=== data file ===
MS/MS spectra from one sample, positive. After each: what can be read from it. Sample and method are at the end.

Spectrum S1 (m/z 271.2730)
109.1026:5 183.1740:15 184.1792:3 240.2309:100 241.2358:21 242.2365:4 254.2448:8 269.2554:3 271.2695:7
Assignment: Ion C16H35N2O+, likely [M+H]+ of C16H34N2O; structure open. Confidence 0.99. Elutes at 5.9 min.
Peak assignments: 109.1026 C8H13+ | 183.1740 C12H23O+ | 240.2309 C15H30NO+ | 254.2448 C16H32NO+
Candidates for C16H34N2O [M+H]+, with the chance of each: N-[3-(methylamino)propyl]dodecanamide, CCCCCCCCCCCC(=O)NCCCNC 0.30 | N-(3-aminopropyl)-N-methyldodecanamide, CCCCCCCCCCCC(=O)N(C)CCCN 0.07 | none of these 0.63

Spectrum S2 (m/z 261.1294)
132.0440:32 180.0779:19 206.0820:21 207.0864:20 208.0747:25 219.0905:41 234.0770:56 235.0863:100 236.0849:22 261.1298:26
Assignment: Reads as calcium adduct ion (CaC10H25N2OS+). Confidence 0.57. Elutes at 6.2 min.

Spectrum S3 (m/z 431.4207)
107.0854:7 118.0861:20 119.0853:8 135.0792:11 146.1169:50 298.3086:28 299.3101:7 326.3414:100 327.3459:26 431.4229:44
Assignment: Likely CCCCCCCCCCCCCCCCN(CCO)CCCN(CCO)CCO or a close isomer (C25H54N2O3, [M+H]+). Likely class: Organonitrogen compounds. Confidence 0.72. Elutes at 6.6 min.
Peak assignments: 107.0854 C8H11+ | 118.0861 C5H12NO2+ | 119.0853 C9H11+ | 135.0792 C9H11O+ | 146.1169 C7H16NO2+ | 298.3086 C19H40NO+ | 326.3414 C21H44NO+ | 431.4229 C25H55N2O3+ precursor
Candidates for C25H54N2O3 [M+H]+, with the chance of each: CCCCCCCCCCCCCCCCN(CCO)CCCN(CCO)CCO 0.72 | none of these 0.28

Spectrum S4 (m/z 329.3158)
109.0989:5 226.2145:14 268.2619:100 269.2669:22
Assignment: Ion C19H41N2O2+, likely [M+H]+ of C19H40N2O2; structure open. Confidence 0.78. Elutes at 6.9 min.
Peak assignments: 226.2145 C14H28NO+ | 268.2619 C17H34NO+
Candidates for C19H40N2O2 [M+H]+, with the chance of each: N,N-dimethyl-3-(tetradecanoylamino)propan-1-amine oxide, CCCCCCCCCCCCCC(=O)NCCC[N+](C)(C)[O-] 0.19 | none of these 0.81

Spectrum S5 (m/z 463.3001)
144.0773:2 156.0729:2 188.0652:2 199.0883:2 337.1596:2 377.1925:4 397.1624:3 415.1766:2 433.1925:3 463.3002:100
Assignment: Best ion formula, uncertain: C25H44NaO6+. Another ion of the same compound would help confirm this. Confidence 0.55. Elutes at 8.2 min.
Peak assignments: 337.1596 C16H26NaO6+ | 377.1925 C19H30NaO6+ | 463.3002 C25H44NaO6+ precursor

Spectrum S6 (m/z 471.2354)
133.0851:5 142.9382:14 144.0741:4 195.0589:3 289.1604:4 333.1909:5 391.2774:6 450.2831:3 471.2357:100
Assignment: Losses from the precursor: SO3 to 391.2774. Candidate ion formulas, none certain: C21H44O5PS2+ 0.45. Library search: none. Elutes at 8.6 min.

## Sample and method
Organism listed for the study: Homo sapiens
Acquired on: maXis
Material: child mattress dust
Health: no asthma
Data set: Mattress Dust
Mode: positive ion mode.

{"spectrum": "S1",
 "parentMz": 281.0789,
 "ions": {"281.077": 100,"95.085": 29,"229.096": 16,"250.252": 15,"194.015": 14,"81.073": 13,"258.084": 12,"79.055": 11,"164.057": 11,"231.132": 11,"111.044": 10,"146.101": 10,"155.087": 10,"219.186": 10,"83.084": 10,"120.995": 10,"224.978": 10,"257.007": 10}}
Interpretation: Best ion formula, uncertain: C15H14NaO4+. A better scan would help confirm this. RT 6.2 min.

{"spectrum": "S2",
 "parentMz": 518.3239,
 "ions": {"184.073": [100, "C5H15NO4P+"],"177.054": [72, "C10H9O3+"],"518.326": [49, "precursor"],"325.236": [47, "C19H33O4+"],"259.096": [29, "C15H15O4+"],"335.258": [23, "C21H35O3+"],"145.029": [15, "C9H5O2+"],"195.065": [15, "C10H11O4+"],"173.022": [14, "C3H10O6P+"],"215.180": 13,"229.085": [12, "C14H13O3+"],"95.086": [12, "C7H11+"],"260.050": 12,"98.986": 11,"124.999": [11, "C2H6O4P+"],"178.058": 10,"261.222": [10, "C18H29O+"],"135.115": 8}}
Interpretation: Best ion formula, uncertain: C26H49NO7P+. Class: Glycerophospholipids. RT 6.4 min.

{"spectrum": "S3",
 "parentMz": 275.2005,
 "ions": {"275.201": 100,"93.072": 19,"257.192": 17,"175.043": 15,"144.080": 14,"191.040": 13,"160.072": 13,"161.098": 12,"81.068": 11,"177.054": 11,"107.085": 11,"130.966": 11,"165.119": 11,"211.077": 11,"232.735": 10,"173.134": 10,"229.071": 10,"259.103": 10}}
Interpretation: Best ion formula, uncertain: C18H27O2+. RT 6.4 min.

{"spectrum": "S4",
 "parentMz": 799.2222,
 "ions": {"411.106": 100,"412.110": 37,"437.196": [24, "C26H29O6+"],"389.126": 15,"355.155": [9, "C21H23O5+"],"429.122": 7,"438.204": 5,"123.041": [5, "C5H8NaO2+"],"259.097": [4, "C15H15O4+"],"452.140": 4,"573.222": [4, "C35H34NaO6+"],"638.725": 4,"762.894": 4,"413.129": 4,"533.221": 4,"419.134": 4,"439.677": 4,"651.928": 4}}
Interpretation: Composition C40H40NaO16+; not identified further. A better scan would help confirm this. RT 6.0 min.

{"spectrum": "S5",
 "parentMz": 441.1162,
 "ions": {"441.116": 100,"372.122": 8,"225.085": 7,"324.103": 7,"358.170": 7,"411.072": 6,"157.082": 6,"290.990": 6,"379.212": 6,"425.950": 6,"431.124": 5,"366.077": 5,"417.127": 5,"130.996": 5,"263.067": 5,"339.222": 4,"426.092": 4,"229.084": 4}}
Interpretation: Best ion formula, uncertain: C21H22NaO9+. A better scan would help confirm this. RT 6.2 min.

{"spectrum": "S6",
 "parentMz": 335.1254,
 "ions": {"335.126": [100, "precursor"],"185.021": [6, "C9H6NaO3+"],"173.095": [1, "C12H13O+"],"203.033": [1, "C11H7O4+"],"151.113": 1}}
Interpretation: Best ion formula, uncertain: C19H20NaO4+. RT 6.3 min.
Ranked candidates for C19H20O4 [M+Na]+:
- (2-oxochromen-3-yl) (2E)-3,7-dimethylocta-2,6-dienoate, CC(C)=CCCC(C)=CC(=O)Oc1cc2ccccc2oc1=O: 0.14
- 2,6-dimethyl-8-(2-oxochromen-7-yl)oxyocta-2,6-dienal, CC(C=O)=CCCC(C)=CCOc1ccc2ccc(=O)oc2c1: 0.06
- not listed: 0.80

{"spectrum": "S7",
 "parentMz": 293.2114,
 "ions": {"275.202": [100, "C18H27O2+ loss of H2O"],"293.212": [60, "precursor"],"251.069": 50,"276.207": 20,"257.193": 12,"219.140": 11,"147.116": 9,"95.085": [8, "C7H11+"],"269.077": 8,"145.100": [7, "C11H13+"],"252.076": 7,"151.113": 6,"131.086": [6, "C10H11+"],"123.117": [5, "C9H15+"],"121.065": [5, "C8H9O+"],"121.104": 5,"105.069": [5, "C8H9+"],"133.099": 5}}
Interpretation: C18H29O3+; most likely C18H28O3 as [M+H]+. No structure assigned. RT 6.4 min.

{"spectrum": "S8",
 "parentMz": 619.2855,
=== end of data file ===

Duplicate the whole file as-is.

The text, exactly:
MS/MS spectra from one sample, positive. After each: what can be read from it. Sample and method are at the end.

Spectrum S1 (m/z 271.2730)
109.1026:5 183.1740:15 184.1792:3 240.2309:100 241.2358:21 242.2365:4 254.2448:8 269.2554:3 271.2695:7
Assignment: Ion C16H35N2O+, likely [M+H]+ of C16H34N2O; structure open. Confidence 0.99. Elutes at 5.9 min.
Peak assignments: 109.1026 C8H13+ | 183.1740 C12H23O+ | 240.2309 C15H30NO+ | 254.2448 C16H32NO+
Candidates for C16H34N2O [M+H]+, with the chance of each: N-[3-(methylamino)propyl]dodecanamide, CCCCCCCCCCCC(=O)NCCCNC 0.30 | N-(3-aminopropyl)-N-methyldodecanamide, CCCCCCCCCCCC(=O)N(C)CCCN 0.07 | none of these 0.63

Spectrum S2 (m/z 261.1294)
132.0440:32 180.0779:19 206.0820:21 207.0864:20 208.0747:25 219.0905:41 234.0770:56 235.0863:100 236.0849:22 261.1298:26
Assignment: Reads as calcium adduct ion (CaC10H25N2OS+). Confidence 0.57. Elutes at 6.2 min.

Spectrum S3 (m/z 431.4207)
107.0854:7 118.0861:20 119.0853:8 135.0792:11 146.1169:50 298.3086:28 299.3101:7 326.3414:100 327.3459:26 431.4229:44
Assignment: Likely CCCCCCCCCCCCCCCCN(CCO)CCCN(CCO)CCO or a close isomer (C25H54N2O3, [M+H]+). Likely class: Organonitrogen compounds. Confidence 0.72. Elutes at 6.6 min.
Peak assignments: 107.0854 C8H11+ | 118.0861 C5H12NO2+ | 119.0853 C9H11+ | 135.0792 C9H11O+ | 146.1169 C7H16NO2+ | 298.3086 C19H40NO+ | 326.3414 C21H44NO+ | 431.4229 C25H55N2O3+ precursor
Candidates for C25H54N2O3 [M+H]+, with the chance of each: CCCCCCCCCCCCCCCCN(CCO)CCCN(CCO)CCO 0.72 | none of these 0.28

Spectrum S4 (m/z 329.3158)
109.0989:5 226.2145:14 268.2619:100 269.2669:22
Assignment: Ion C19H41N2O2+, likely [M+H]+ of C19H40N2O2; structure open. Confidence 0.78. Elutes at 6.9 min.
Peak assignments: 226.2145 C14H28NO+ | 268.2619 C17H34NO+
Candidates for C19H40N2O2 [M+H]+, with the chance of each: N,N-dimethyl-3-(tetradecanoylamino)propan-1-amine oxide, CCCCCCCCCCCCCC(=O)NCCC[N+](C)(C)[O-] 0.19 | none of these 0.81

Spectrum S5 (m/z 463.3001)
144.0773:2 156.0729:2 188.0652:2 199.0883:2 337.1596:2 377.1925:4 397.1624:3 415.1766:2 433.1925:3 463.3002:100
Assignment: Best ion formula, uncertain: C25H44NaO6+. Another ion of the same compound would help confirm this. Confidence 0.55. Elutes at 8.2 min.
Peak assignments: 337.1596 C16H26NaO6+ | 377.1925 C19H30NaO6+ | 463.3002 C25H44NaO6+ precursor

Spectrum S6 (m/z 471.2354)
133.0851:5 142.9382:14 144.0741:4 195.0589:3 289.1604:4 333.1909:5 391.2774:6 450.2831:3 471.2357:100
Assignment: Losses from the precursor: SO3 to 391.2774. Candidate ion formulas, none certain: C21H44O5PS2+ 0.45. Library search: none. Elutes at 8.6 min.

## Sample and method
Organism listed for the study: Homo sapiens
Acquired on: maXis
Material: child mattress dust
Health: no asthma
Data set: Mattress Dust
Mode: positive ion mode.

{"spectrum": "S1",
 "parentMz": 281.0789,
 "ions": {"281.077": 100,"95.085": 29,"229.096": 16,"250.252": 15,"194.015": 14,"81.073": 13,"258.084": 12,"79.055": 11,"164.057": 11,"231.132": 11,"111.044": 10,"146.101": 10,"155.087": 10,"219.186": 10,"83.084": 10,"120.995": 10,"224.978": 10,"257.007": 10}}
Interpretation: Best ion formula, uncertain: C15H14NaO4+. A better scan would help confirm this. RT 6.2 min.

{"spectrum": "S2",
 "parentMz": 518.3239,
 "ions": {"184.073": [100, "C5H15NO4P+"],"177.054": [72, "C10H9O3+"],"518.326": [49, "precursor"],"325.236": [47, "C19H33O4+"],"259.096": [29, "C15H15O4+"],"335.258": [23, "C21H35O3+"],"145.029": [15, "C9H5O2+"],"195.065": [15, "C10H11O4+"],"173.022": [14, "C3H10O6P+"],"215.180": 13,"229.085": [12, "C14H13O3+"],"95.086": [12, "C7H11+"],"260.050": 12,"98.986": 11,"124.999": [11, "C2H6O4P+"],"178.058": 10,"261.222": [10, "C18H29O+"],"135.115": 8}}
Interpretation: Best ion formula, uncertain: C26H49NO7P+. Class: Glycerophospholipids. RT 6.4 min.

{"spectrum": "S3",
 "parentMz": 275.2005,
 "ions": {"275.201": 100,"93.072": 19,"257.192": 17,"175.043": 15,"144.080": 14,"191.040": 13,"160.072": 13,"161.098": 12,"81.068": 11,"177.054": 11,"107.085": 11,"130.966": 11,"165.119": 11,"211.077": 11,"232.735": 10,"173.134": 10,"229.071": 10,"259.103": 10}}
Interpretation: Best ion formula, uncertain: C18H27O2+. RT 6.4 min.

{"spectrum": "S4",
 "parentMz": 799.2222,
 "ions": {"411.106": 100,"412.110": 37,"437.196": [24, "C26H29O6+"],"389.126": 15,"355.155": [9, "C21H23O5+"],"429.122": 7,"438.204": 5,"123.041": [5, "C5H8NaO2+"],"259.097": [4, "C15H15O4+"],"452.140": 4,"573.222": [4, "C35H34NaO6+"],"638.725": 4,"762.894": 4,"413.129": 4,"533.221": 4,"419.134": 4,"439.677": 4,"651.928": 4}}
Interpretation: Composition C40H40NaO16+; not identified further. A better scan would help confirm this. RT 6.0 min.

{"spectrum": "S5",
 "parentMz": 441.1162,
 "ions": {"441.116": 100,"372.122": 8,"225.085": 7,"324.103": 7,"358.170": 7,"411.072": 6,"157.082": 6,"290.990": 6,"379.212": 6,"425.950": 6,"431.124": 5,"366.077": 5,"417.127": 5,"130.996": 5,"263.067": 5,"339.222": 4,"426.092": 4,"229.084": 4}}
Interpretation: Best ion formula, uncertain: C21H22NaO9+. A better scan would help confirm this. RT 6.2 min.

{"spectrum": "S6",
 "parentMz": 335.1254,
 "ions": {"335.126": [100, "precursor"],"185.021": [6, "C9H6NaO3+"],"173.095": [1, "C12H13O+"],"203.033": [1, "C11H7O4+"],"151.113": 1}}
Interpretation: Best ion formula, uncertain: C19H20NaO4+. RT 6.3 min.
Ranked candidates for C19H20O4 [M+Na]+:
- (2-oxochromen-3-yl) (2E)-3,7-dimethylocta-2,6-dienoate, CC(C)=CCCC(C)=CC(=O)Oc1cc2ccccc2oc1=O: 0.14
- 2,6-dimethyl-8-(2-oxochromen-7-yl)oxyocta-2,6-dienal, CC(C=O)=CCCC(C)=CCOc1ccc2ccc(=O)oc2c1: 0.06
- not listed: 0.80

{"spectrum": "S7",
 "parentMz": 293.2114,
 "ions": {"275.202": [100, "C18H27O2+ loss of H2O"],"293.212": [60, "precursor"],"251.069": 50,"276.207": 20,"257.193": 12,"219.140": 11,"147.116": 9,"95.085": [8, "C7H11+"],"269.077": 8,"145.100": [7, "C11H13+"],"252.076": 7,"151.113": 6,"131.086": [6, "C10H11+"],"123.117": [5, "C9H15+"],"121.065": [5, "C8H9O+"],"121.104": 5,"105.069": [5, "C8H9+"],"133.099": 5}}
Interpretation: C18H29O3+; most likely C18H28O3 as [M+H]+. No structure assigned. RT 6.4 min.

{"spectrum": "S8",
 "parentMz": 619.2855,